Saturday, November 24, 2012

theatre review CYRANO DE BERGERAC, Broadway, November 18

Edmond Rostand's most famous play Cyrano de Bergerac is one of the most produced plays on Broadway.  The classic love story of big nosed Cyrano, handsome yet inarticulate Christian and the beautiful Roxane who they are both in love with has received numerous translations from Rostand's original 1897 French version.  The latest translation by Ranjit Bolt written in 2007 is receiving it's Broadway debut in this production that ends its limited run tomorrow. 

With over a dozen productions on and off Broadway over the years, including at least two musicalized ones, and many film versions, Rostand's story is so timeless that even now, well over 100 years since it first premiered, the stirring and simple love triangle and the theme of honor at the center of the story still registers today. 

Clémence Poésy, Kyle Soller and Douglas Hodge
For anyone who hasn't seen a production of this story, here is the basic plot overview.  Cyrano is a cadet in the French army and he is in love with his cousin Roxane, but thinks she could never love him because of his very large nose. He discovers that Roxane is in love with the new recruit Christian and when she asks Cyrano to protect him, the two men form a friendship that includes Cyrano helping Christian woo Roxane with the words he can't quite seem to come up with to proclaim his love for her.  Over the course of many years, Cyrano continues to love Roxane from afar, and even during the war where Cyrano and Christian are sent to fight, he still writes love letters to her but signs them as if Christian wrote them.  The story ends many years later with the truth finally being revealed.

Douglas Hodge and Clémence Poésy
I believe the reason this play has been produced so many times is because Cyrano is such a likable character and deep down each one of us has our own version of a large nose that gives us our own self doubts, so we can easily identify with him.  The fact that he is also very lovable, intelligent, so well with words and still somewhat brash to those who are against him makes you root for him as well.  Also, the use of rhyming verse and the style of the language provide an air of romance with a sense of humor that make you pay attention.  Plus you just have to root for a guy with a big nose as the romantic lead!

Kyle Soller and Douglas Hodge
The trio of actors that lead this production are more than up to the challenge of not only honoring the tradition of this famous story but also to the task of the rhyming couplets that provide the foundation of the play.  Douglas Hodge is coming off his Tony winning turn in La Cage aux Folles last year and has the correct balance of strength, brashness, romance and self-doubt that elevate any Cyrano to the person that anyone with any physical short coming can relate to.  It is a winning and stirring performance and I hope Hodge will be remembered come Tony nomination time for his performance.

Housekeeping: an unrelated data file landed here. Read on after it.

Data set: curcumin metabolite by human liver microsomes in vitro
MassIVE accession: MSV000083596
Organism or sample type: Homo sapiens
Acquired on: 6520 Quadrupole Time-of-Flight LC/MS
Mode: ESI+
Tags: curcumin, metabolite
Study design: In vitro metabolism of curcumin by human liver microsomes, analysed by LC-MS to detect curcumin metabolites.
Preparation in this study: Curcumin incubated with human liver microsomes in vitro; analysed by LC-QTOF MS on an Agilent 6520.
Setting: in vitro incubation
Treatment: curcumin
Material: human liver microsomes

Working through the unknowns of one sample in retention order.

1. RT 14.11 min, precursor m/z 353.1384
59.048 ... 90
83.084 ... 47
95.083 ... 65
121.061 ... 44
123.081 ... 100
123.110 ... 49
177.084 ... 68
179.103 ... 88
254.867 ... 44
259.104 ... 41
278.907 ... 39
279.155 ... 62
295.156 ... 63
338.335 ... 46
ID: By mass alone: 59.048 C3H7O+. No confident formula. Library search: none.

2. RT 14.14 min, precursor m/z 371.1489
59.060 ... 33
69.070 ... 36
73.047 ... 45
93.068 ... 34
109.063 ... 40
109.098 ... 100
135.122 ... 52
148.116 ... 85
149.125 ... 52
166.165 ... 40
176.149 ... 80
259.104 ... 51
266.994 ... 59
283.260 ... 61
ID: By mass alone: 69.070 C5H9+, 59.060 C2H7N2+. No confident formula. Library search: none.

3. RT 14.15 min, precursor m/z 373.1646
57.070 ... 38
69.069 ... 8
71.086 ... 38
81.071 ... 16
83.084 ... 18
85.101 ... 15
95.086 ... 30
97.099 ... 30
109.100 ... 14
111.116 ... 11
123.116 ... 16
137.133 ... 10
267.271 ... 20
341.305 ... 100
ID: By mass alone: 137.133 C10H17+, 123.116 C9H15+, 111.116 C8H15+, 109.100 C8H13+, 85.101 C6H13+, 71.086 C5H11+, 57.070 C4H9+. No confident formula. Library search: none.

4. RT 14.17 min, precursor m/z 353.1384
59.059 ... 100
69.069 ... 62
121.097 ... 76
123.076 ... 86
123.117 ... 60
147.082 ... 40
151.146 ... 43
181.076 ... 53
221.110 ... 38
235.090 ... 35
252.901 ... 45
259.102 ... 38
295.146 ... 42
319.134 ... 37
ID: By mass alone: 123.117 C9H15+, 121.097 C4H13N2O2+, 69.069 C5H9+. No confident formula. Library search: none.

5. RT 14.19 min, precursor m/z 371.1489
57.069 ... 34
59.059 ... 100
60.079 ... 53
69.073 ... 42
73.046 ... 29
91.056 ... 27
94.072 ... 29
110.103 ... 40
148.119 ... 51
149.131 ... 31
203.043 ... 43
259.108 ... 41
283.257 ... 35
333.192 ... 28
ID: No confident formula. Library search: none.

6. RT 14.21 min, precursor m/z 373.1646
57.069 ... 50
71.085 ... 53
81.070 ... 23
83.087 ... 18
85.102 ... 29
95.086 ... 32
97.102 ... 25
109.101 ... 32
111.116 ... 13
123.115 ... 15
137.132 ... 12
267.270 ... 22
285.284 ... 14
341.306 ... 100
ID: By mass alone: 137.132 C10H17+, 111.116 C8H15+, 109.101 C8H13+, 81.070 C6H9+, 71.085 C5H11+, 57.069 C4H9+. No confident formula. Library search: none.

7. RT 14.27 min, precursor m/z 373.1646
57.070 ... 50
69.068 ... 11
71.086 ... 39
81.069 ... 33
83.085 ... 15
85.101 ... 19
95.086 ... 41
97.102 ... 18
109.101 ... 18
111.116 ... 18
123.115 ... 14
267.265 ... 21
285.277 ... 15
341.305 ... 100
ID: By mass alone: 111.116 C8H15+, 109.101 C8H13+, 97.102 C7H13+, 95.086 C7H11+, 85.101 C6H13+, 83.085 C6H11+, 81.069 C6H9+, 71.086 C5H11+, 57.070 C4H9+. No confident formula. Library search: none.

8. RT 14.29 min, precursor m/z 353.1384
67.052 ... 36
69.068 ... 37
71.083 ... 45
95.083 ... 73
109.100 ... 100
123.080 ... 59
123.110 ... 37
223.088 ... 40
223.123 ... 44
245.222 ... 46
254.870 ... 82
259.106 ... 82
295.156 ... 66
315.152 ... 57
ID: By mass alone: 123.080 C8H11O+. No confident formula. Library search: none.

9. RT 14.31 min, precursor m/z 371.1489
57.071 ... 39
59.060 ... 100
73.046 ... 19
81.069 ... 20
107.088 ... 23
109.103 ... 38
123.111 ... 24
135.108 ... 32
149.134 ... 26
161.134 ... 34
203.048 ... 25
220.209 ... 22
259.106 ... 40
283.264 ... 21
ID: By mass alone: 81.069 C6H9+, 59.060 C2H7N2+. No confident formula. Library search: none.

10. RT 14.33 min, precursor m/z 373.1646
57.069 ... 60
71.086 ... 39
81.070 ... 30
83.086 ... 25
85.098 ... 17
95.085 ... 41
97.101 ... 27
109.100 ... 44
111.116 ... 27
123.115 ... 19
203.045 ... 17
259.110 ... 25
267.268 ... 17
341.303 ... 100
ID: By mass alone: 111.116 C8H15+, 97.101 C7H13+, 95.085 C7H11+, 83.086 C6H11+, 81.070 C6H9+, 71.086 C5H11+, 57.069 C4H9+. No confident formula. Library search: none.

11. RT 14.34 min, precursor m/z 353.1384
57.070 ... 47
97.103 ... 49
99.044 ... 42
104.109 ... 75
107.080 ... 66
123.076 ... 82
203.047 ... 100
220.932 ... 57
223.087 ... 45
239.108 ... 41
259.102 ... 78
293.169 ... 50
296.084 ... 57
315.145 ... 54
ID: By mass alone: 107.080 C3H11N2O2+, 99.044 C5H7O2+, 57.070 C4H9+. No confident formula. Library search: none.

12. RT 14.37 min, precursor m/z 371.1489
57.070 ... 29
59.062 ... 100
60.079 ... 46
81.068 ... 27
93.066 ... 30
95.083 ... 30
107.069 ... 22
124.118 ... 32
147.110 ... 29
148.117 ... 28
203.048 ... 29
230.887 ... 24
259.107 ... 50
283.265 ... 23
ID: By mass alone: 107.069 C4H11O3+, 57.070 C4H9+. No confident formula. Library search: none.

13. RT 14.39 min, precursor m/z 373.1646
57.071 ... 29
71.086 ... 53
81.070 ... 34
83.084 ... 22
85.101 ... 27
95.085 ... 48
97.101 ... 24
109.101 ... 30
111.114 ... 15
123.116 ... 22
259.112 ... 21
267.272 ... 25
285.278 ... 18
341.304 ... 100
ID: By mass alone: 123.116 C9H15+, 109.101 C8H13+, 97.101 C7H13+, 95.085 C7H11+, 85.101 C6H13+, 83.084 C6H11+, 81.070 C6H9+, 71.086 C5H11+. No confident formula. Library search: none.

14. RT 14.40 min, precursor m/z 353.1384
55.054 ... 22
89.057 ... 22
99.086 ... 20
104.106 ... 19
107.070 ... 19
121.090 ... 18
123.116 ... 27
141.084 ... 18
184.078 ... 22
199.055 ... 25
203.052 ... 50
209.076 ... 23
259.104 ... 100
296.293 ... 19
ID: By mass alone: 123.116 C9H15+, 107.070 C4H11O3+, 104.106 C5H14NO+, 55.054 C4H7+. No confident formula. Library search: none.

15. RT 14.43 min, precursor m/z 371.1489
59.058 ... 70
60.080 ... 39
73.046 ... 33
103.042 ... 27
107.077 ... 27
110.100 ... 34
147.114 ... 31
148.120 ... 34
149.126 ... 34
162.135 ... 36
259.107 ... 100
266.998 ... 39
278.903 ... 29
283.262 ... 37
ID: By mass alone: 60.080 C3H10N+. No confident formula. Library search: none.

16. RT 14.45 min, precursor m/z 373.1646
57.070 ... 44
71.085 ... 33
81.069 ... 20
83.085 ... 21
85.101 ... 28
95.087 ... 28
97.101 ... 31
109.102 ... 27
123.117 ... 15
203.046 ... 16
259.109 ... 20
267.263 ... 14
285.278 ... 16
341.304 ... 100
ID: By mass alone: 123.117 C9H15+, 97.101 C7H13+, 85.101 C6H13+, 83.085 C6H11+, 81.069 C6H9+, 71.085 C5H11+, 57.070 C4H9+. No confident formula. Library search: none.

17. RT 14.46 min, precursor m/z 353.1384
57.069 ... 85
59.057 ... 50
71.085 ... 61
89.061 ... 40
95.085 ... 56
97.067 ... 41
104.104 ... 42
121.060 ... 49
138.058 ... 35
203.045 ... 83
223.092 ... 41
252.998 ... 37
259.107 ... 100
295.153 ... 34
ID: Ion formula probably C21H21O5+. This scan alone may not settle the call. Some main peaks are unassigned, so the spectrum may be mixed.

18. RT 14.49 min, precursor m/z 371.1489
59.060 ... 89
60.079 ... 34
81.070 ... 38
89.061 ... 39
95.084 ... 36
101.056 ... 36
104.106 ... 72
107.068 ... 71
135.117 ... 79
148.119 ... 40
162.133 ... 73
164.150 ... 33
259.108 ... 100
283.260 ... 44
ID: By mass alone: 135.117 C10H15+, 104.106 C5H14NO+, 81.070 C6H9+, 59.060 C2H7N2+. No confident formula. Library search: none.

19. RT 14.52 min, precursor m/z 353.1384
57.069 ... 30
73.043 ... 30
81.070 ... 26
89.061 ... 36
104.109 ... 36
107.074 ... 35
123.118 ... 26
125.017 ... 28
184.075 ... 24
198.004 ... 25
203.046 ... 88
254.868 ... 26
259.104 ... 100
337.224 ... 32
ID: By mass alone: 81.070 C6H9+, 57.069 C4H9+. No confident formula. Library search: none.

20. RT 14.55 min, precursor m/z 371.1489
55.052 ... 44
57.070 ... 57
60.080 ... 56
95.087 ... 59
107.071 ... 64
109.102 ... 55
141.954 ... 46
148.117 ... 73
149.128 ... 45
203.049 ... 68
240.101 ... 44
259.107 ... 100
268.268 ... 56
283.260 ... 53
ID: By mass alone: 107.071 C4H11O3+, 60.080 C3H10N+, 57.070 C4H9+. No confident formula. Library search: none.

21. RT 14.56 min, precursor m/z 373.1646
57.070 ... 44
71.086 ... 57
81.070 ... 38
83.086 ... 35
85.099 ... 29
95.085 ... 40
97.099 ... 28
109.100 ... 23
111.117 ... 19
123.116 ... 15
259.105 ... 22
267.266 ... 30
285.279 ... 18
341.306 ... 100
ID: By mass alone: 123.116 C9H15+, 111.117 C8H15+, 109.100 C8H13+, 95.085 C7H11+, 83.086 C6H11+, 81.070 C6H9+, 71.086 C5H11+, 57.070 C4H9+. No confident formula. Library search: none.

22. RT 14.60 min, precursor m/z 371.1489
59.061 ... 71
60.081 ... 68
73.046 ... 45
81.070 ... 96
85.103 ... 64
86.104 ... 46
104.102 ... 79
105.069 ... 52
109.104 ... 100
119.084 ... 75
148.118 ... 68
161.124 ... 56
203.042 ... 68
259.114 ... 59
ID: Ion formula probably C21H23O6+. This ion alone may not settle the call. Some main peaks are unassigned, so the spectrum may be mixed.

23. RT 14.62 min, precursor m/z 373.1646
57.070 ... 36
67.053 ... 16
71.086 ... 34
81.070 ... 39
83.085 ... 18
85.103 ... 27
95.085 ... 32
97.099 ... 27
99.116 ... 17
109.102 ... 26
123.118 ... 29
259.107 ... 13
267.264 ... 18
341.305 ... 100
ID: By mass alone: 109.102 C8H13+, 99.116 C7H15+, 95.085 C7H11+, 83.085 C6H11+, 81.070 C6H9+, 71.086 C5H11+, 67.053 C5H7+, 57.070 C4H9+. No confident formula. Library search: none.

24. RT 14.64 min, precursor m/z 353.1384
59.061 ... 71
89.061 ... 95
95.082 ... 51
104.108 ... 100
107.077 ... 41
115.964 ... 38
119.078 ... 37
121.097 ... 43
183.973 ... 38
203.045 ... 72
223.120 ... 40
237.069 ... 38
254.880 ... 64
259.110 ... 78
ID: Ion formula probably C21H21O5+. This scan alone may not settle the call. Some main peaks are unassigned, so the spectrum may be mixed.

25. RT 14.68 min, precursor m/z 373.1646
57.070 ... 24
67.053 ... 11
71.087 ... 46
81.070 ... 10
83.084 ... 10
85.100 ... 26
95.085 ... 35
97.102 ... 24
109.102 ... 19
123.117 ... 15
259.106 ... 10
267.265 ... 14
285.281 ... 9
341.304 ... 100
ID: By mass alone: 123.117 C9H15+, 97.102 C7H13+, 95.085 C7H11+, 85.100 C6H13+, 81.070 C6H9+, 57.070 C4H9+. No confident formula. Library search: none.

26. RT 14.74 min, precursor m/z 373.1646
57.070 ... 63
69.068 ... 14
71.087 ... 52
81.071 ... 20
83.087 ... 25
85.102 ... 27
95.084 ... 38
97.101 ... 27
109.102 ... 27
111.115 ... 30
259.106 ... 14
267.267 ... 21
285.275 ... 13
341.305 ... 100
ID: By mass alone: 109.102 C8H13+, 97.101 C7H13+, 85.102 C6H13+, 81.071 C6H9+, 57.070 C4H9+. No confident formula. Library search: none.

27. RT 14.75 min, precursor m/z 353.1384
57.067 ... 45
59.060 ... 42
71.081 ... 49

Clémence Poésy is a luminous Roxane and it is easy to see why Cyrano is in love with her.  Kyle Soller is a dashing yet youthful Christian and the scenes he has with Hodge and Poésy are lovely.  Patrick Page has the appropriate menace as De Guiche but also shows great empathy toward Cyrano at the end of the play. Seeing this toward the end of the run probably added to the layers that all of the actors are bringing to their parts as well as the relationships they've managed to build with each other throughout the run. 

Patrick Page and Douglas Hodge
Jamie Lloyd's direction is nicely centered with the appropriate tone and attention to ensuring the rhymes land correctly.  The use of the theatre for Cyrano's entrance was especially theatrical and magical and tied directly into the play since his entrance takes place in a theatre.  Bolt's translation is more on the grittier side and includes the use of some profanity that makes the more romantic and poetic moments really stand out.  The previous productions that I've seen have been more on the glamorous side so the combination of Bolt's language and Soutra Gilmour's barren set and costume design was quite effective.

Cyrano de Bergerac is one of those plays that when presented in a good translation, with good direction and a cast up to the task of the material never fails to register with an audience clamoring for a good piece of drama.  This latest production and translation is a touching and lovely production with a cast more than capable of delivering the goods.

highlights from this production:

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